Resource planning techniques are methods to allocate resources effectively. Some examples include:
- Work Breakdown Structure (WBS): a method to break down a project into smaller, more manageable deliverables and tasks
- Gantt chart timelines: a graphical representation of a project and resource schedules for visual resource planning
- Capacity planning: a technique to meet future resource needs by analyzing current usage and forecasting demand
- Resource leveling: a technique used to prevent the overallocation of resources by delaying or rescheduling tasks as needed
- Resource smoothing: a technique used to avoid the overallocation of resources by delaying project tasks without affecting the finish date
- Resource utilization: a technique to ensure optimum resource usage while keeping workloads balanced
- Resource allocation matrix: a tool or template used to represent how resources are assigned to tasks and projects
Resource planning tools
Resource planning tools are software applications that help project managers manage resources. Depending on your needs, you can use a resource planning tool for:
- Project management: Plan and track projects, tasks, and deadlines assigned to your team members.
- Staffing or capacity planning: Ensure adequate capacity to match forecasted demand.
- Scheduling or shift management: Plan and schedule equipment, tools, materials, and people.
- Workload management: Plan and track the workload of your resources, particularly people, to ensure that no one is over or underworked.
- Budgeting: Track and manage financial resources.
Project resource planning templates
Other than software applications, many Excel or Google Sheets resource planning templates are available online. According to Wellingtone, 35% of project managers use MS Excel to build resource plans.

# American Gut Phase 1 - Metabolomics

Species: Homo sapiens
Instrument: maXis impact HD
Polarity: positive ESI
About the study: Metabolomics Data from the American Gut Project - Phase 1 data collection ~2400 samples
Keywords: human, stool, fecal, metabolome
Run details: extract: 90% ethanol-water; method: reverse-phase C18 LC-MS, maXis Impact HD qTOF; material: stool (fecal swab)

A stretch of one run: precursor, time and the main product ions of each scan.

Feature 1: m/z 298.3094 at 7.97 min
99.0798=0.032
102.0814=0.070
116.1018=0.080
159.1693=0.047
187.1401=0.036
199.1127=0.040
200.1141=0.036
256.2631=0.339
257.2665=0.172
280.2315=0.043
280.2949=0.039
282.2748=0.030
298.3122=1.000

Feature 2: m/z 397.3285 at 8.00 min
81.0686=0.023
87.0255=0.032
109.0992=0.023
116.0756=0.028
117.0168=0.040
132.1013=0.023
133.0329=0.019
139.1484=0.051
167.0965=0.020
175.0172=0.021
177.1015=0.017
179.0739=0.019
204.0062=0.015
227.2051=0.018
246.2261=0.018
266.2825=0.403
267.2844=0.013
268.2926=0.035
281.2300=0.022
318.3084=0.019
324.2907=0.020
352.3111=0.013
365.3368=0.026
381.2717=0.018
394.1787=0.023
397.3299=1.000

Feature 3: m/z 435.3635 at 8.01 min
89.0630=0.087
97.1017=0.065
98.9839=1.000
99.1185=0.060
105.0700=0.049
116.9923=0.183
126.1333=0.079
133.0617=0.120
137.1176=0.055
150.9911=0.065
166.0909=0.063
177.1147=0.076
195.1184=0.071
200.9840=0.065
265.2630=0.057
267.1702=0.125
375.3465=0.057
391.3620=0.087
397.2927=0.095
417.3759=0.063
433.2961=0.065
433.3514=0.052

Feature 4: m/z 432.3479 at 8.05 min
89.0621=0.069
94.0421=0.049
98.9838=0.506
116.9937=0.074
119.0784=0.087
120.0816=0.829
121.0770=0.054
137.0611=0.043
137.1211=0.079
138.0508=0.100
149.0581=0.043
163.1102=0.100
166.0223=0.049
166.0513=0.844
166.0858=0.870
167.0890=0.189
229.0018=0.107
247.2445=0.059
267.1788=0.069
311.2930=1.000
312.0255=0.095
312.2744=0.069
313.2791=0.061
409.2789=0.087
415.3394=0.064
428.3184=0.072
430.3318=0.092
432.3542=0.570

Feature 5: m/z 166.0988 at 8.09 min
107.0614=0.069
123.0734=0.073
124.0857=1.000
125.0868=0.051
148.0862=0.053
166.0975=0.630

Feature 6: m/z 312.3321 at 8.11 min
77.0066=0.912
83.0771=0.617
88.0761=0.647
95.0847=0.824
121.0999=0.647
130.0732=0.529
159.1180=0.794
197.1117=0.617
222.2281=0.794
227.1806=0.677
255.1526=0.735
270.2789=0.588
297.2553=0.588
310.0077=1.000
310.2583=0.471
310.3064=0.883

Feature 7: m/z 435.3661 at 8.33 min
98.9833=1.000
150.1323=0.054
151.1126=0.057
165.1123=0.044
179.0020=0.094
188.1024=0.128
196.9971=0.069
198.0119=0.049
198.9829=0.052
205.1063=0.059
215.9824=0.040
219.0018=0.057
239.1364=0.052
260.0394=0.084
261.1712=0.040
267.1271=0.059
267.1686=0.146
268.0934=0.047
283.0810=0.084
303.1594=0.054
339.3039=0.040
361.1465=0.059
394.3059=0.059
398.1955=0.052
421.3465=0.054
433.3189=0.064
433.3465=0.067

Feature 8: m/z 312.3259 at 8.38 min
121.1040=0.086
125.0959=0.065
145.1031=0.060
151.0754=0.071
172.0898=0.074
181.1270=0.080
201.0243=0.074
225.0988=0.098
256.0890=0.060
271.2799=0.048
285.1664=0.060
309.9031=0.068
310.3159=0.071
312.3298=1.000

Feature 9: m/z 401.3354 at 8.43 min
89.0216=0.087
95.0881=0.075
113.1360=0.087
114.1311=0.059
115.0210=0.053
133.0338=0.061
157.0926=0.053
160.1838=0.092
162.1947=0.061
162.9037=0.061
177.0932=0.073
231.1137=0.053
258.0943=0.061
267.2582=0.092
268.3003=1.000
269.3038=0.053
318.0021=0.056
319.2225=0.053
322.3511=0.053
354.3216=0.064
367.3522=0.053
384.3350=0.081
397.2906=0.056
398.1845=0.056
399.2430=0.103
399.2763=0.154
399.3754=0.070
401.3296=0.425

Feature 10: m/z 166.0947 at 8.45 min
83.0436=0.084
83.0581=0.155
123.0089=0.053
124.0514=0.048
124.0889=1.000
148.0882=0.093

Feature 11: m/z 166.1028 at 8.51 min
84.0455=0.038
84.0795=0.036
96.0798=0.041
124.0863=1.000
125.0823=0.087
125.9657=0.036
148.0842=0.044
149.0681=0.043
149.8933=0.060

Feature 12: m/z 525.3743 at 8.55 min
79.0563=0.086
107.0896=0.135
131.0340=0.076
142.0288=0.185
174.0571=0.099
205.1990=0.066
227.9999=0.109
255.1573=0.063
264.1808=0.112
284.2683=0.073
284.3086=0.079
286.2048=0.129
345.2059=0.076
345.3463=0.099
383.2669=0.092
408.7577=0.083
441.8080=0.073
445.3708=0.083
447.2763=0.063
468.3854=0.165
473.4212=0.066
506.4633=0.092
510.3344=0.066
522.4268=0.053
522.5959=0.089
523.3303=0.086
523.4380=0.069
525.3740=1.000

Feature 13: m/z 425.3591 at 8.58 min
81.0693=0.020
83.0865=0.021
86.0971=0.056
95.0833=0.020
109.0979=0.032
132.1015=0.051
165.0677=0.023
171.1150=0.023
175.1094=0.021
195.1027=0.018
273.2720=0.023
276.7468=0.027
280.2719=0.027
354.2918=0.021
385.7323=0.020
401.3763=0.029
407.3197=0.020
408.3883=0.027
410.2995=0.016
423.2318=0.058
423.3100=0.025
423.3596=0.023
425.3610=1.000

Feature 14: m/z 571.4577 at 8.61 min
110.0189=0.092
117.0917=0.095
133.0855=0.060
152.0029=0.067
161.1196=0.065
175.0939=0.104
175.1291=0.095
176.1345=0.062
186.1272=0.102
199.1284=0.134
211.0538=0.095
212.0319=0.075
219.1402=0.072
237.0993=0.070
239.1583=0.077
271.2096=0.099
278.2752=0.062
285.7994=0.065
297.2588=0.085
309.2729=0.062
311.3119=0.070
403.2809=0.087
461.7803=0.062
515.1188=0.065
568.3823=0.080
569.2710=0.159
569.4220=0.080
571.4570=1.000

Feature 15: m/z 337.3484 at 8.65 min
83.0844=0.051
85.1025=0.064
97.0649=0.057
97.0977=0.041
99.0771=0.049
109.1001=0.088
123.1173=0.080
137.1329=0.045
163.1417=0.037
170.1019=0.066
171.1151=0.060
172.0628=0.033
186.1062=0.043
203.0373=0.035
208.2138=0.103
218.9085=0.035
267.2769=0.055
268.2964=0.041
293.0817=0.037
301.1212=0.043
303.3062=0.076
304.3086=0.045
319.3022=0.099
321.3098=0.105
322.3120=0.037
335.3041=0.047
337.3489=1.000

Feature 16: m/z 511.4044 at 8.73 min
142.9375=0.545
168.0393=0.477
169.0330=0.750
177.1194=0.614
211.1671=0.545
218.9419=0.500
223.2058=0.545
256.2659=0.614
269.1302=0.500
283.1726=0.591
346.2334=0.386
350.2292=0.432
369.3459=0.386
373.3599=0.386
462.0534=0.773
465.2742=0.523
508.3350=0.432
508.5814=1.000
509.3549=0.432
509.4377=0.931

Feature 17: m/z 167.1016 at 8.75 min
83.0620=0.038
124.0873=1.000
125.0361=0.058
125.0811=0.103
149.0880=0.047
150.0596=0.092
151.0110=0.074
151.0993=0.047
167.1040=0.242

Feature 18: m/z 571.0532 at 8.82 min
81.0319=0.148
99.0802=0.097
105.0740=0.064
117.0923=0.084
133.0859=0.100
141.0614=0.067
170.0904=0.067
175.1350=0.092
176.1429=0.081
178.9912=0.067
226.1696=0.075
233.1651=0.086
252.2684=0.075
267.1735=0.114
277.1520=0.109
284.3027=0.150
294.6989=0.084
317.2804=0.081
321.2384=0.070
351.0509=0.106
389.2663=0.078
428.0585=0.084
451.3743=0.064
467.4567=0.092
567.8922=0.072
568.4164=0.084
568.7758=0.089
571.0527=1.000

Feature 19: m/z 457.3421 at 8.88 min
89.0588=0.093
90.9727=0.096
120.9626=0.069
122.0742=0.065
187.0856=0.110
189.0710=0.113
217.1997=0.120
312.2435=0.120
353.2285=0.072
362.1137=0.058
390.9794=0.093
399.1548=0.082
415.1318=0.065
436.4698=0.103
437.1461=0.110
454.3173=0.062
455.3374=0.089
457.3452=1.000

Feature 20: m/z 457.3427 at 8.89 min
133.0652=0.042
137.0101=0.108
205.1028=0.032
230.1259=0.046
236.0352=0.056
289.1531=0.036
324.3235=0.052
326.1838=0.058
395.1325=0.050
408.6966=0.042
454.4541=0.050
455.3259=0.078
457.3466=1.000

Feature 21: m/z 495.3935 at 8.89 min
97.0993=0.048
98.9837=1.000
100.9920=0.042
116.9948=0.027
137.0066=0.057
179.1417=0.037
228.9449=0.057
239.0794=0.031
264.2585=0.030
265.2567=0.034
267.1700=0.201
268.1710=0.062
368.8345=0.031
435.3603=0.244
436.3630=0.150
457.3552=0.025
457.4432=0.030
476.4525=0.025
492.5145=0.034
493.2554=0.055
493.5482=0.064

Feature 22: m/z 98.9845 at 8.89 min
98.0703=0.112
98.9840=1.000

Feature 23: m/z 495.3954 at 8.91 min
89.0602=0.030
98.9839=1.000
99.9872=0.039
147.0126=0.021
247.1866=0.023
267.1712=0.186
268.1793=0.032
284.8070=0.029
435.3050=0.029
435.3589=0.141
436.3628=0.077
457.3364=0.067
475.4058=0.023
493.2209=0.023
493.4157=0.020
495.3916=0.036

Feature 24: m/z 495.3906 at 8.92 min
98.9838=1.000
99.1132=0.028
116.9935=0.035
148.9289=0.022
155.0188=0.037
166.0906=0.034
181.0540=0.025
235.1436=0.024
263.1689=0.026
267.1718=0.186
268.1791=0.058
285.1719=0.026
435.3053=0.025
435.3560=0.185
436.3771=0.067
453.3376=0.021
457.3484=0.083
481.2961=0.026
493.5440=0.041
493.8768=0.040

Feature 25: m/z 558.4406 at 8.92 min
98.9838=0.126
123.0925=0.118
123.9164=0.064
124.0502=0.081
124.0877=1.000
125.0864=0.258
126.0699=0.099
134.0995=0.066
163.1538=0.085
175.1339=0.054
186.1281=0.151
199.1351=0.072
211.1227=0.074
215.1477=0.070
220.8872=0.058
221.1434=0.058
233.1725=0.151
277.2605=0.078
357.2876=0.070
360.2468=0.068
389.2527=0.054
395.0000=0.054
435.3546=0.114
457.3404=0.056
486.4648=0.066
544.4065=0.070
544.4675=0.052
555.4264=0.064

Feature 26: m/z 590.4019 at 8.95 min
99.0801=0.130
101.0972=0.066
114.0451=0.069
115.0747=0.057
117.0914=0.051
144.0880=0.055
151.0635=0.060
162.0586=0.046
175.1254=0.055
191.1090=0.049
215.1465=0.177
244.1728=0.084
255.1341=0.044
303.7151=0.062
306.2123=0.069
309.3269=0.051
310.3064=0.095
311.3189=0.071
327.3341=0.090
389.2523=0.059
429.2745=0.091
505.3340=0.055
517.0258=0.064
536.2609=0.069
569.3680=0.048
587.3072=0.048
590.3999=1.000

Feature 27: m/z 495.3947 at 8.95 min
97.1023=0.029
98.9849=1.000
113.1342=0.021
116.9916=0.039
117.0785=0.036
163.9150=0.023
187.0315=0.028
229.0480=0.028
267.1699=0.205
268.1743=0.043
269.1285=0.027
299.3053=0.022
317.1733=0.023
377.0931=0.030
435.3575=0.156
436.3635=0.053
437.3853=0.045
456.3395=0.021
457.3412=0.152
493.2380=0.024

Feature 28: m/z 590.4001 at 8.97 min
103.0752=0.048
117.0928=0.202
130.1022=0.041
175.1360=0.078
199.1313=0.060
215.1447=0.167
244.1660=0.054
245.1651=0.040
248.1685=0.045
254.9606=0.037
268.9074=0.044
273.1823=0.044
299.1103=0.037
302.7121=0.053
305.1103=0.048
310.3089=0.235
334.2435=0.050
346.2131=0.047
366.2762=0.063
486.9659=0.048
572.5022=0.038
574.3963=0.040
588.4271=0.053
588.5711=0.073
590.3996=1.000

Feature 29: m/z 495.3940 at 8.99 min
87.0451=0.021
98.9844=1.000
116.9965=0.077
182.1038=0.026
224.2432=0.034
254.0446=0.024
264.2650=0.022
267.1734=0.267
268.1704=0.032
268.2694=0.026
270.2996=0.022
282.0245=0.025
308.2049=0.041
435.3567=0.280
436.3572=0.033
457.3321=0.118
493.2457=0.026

However, these templates have a few inherent limitations.
- Limited functionality: Templates are typically designed for specific tasks and may have a different level of functionality than dedicated resource management tools.
- Not scalable: Templates are often designed for very small teams and may not be suitable for agencies that manage multiple projects and resources.
- Limited collaboration: Templates are typically used by a single person and may not have built-in collaboration features that a resource management tool has.
- Lacks security: Templates are prone to security risks. A dedicated resource management tool that has inbuilt security and data backup features.
- Data validation issues: Templates don’t have built-in data validation checks. This can lead to inaccuracies, inconsistencies, and poor resource planning.
Project resource planning best practices
Now that you know what it takes to manage resources, let’s look at some resource planning tips.
#1. Document the project resource plan
While documenting the resource plan may seem like a waste of time, it has several advantages. These include:
- Improved communication: A written resource plan helps project managers communicate resource needs to the project team and stakeholders.
- Better tracking: It serves as a baseline for tracking resource allocation and utilization throughout the project.
- Future reference: A documented plan is a reference for future projects and is used to identify best practices and areas for improvement.
- Evidence of billable work: Clients often under-appreciate a project manager’s billable contribution. A document serves as evidence of the work done.
- Compliance: Some location-specific, industry-specific, or enterprise resource planning needs to comply with regulations. This also includes documentation guidelines.
#2. Continually review and adjust the resource plans
Resource planning is an ongoing process in a project’s lifecycle. You’ll need to monitor and optimize resource utilization from project initiation to closure.
Sub-optimal resource utilization can be of two kinds:
- Underutilization: Poor utilization of resources leads to losses. Whether you work on fixed-price or time-and-material-based projects, you’re paying a full salary to your FTEs. If they’re not utilized to the best of their capacity, your agency will struggle to deliver profitable projects.